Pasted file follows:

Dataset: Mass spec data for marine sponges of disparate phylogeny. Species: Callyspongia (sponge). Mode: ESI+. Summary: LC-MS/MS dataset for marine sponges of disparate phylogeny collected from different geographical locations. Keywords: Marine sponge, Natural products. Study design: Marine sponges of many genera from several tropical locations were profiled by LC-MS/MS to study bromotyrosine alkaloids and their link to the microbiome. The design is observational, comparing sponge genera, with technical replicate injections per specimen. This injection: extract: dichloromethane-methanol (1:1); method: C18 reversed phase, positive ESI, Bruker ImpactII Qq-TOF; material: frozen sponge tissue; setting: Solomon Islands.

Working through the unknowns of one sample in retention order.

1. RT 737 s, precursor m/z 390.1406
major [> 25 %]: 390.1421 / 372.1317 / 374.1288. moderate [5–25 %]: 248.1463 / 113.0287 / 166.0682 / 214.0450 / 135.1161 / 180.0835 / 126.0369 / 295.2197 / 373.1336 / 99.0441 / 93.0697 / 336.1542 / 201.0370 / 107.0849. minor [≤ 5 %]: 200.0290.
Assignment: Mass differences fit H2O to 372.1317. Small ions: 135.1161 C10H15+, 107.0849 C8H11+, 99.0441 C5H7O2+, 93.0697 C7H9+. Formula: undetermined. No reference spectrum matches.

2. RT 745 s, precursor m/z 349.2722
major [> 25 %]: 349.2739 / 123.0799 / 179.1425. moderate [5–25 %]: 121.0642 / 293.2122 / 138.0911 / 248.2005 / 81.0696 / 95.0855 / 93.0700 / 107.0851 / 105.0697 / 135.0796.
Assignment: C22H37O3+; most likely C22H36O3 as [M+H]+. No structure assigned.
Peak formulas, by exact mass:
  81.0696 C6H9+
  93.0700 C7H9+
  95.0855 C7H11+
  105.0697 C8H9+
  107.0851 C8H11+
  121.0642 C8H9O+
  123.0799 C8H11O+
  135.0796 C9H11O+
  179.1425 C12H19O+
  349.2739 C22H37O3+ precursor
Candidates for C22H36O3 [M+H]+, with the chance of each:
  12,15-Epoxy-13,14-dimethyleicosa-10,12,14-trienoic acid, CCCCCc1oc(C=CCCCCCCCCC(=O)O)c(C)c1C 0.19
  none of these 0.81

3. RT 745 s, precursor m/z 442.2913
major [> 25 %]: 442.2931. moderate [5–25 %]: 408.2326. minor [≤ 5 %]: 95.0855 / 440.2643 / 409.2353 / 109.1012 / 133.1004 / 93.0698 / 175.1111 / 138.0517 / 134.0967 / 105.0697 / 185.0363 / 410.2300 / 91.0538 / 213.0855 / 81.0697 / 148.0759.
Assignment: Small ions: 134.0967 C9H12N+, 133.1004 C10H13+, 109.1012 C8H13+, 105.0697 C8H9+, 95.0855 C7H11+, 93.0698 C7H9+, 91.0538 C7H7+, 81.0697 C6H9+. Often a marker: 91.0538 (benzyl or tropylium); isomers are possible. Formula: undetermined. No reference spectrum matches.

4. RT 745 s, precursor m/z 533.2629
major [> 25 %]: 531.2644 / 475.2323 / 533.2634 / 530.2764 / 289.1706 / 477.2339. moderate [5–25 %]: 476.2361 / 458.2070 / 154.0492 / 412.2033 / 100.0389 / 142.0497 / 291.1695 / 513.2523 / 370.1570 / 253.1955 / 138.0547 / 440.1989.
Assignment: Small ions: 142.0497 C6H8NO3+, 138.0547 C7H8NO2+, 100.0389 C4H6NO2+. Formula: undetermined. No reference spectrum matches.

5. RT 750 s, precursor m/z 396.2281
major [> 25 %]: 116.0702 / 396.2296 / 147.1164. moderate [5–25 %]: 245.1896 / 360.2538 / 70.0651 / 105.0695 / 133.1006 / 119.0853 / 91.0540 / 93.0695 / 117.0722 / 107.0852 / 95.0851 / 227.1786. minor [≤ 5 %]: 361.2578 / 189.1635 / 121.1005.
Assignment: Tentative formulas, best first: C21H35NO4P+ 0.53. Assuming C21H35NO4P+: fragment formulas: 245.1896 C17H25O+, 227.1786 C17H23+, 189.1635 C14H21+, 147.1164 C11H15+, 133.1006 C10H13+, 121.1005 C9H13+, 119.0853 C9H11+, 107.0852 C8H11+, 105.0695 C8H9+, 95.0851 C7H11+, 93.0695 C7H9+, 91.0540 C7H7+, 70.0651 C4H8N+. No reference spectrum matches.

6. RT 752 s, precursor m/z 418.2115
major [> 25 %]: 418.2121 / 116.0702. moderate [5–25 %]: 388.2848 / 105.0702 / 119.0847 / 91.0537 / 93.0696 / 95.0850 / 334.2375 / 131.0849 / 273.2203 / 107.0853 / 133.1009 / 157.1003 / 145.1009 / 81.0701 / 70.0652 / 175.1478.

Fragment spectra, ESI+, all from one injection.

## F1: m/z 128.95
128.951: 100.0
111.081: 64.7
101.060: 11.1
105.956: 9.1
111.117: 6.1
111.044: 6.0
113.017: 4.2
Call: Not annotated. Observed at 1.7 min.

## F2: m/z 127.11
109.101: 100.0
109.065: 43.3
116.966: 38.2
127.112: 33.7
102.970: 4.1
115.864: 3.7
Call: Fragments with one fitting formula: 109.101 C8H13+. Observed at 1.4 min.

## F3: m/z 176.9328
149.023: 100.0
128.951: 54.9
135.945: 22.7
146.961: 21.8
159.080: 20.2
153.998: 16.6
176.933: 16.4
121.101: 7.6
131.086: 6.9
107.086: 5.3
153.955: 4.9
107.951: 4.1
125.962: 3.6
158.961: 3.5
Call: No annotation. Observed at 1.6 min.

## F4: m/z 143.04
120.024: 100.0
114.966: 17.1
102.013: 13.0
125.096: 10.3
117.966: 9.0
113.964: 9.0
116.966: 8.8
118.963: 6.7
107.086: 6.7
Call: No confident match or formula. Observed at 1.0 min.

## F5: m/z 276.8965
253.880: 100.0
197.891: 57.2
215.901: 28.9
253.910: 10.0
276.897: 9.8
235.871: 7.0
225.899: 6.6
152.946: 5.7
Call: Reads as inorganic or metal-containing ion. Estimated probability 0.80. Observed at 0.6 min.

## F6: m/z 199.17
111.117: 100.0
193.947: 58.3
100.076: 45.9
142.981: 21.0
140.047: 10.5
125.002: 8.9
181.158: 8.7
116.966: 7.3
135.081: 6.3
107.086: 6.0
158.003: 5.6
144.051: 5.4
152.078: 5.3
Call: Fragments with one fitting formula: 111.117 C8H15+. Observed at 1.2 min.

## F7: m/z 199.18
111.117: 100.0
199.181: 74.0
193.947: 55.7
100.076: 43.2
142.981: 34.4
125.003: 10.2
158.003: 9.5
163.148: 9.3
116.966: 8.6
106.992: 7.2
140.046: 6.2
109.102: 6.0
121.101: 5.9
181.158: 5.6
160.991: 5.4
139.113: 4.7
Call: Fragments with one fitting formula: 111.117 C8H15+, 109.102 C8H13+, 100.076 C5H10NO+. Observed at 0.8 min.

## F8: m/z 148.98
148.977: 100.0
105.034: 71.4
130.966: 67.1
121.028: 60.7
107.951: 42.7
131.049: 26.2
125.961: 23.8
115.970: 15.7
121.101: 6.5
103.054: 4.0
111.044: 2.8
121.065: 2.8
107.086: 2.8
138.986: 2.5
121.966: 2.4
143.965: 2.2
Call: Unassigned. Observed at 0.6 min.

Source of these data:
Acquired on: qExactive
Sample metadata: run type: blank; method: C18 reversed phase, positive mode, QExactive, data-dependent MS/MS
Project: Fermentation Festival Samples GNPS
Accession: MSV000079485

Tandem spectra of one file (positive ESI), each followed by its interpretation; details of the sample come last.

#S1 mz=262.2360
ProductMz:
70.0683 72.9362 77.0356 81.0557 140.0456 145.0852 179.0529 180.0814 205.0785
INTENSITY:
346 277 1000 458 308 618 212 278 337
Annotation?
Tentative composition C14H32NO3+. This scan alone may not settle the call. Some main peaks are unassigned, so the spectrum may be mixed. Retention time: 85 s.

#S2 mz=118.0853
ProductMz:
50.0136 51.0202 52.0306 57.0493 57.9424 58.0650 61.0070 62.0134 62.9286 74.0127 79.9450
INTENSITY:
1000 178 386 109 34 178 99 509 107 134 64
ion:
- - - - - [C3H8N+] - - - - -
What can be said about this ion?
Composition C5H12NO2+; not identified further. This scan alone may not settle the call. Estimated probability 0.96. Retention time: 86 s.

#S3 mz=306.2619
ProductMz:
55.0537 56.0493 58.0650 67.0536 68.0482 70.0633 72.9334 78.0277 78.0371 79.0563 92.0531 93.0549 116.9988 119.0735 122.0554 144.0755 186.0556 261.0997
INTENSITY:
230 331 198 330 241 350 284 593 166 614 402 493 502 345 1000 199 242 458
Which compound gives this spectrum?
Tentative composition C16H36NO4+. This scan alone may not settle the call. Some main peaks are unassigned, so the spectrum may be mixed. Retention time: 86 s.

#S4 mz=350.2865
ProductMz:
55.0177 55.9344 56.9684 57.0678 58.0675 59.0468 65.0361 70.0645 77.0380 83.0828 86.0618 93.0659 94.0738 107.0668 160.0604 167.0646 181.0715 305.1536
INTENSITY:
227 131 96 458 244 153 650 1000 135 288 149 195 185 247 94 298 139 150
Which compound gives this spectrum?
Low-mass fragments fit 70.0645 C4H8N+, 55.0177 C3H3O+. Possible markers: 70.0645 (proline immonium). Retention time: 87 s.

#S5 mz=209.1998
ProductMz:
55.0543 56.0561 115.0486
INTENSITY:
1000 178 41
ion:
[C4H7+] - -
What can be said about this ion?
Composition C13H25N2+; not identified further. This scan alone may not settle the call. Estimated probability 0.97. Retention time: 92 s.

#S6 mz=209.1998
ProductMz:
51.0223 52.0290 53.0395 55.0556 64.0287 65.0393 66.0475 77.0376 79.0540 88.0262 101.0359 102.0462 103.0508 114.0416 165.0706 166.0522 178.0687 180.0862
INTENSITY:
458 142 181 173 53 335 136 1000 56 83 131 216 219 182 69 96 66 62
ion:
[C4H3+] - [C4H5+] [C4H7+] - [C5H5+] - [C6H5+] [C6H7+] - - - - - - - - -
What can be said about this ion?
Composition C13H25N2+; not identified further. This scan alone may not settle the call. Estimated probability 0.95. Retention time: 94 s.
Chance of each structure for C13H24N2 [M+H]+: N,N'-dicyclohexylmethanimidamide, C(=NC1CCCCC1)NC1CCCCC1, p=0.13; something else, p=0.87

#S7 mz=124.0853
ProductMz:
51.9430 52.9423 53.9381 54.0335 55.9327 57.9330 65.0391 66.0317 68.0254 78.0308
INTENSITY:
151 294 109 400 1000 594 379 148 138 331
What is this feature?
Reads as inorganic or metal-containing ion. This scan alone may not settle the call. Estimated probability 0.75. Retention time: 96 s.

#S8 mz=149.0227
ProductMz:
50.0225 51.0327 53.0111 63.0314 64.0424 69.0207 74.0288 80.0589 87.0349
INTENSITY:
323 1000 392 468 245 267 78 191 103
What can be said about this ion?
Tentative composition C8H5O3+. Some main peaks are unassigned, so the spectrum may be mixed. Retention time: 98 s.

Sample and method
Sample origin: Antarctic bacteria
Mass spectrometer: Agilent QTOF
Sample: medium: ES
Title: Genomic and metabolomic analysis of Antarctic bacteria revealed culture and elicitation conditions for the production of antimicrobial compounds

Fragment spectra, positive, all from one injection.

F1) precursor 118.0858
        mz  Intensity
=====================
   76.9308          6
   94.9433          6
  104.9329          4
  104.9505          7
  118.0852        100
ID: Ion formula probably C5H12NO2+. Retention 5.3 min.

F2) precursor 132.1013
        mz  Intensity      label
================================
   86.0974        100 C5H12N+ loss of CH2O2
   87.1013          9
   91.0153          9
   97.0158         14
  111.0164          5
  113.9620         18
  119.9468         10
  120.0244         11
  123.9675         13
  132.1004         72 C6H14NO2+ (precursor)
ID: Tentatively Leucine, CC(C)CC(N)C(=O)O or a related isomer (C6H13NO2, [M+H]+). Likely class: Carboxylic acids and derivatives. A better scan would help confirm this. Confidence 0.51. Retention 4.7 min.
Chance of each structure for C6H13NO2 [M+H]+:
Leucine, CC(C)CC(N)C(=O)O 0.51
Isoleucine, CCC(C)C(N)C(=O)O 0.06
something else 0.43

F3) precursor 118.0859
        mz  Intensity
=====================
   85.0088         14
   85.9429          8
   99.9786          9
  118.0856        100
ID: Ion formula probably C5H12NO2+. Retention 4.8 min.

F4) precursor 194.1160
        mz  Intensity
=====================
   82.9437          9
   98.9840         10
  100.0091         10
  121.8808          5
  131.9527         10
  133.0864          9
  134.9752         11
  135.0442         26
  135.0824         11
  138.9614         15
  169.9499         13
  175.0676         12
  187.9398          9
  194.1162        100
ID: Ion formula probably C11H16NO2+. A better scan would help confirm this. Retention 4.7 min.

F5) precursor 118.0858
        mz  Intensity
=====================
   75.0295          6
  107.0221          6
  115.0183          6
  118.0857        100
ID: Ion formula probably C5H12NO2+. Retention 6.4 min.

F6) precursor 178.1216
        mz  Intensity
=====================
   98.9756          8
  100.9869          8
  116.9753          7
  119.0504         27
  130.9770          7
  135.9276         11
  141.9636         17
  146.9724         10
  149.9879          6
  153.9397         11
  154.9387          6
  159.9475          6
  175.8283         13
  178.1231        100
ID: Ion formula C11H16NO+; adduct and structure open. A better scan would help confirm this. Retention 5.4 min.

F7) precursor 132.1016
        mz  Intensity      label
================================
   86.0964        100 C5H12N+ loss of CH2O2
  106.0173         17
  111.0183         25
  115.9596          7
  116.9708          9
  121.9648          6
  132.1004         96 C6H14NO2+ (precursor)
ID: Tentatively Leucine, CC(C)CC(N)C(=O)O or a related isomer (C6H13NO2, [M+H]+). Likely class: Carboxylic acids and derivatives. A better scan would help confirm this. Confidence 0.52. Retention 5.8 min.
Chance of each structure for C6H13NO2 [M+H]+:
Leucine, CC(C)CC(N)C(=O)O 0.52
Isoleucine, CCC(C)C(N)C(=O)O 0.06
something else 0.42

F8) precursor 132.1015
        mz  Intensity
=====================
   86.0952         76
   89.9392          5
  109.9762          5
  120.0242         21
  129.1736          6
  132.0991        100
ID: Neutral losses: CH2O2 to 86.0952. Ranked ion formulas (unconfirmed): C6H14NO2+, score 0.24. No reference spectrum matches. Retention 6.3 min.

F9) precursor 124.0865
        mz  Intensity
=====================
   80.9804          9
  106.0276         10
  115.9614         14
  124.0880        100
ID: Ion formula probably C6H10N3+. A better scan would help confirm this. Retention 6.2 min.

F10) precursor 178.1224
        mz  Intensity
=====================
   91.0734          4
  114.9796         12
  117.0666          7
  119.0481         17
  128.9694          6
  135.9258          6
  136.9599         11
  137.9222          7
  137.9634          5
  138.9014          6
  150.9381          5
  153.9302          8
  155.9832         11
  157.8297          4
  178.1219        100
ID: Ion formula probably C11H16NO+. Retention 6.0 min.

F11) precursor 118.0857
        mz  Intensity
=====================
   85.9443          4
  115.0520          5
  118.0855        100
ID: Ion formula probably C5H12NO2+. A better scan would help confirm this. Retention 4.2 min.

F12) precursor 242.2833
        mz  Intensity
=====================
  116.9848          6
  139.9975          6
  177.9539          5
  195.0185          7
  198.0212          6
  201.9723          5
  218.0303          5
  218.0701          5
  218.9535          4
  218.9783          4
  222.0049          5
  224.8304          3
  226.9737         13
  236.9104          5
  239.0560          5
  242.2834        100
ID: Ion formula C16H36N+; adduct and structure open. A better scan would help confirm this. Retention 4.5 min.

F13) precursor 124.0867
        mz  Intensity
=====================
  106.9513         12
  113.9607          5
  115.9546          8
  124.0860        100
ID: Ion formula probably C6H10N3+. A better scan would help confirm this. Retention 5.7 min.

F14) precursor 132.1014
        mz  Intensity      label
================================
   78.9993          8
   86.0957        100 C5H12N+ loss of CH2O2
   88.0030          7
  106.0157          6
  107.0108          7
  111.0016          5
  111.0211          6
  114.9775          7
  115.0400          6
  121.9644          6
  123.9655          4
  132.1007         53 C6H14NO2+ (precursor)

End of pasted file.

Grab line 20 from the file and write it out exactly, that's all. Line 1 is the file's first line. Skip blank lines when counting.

Candidates for C22H36O3 [M+H]+, with the chance of each: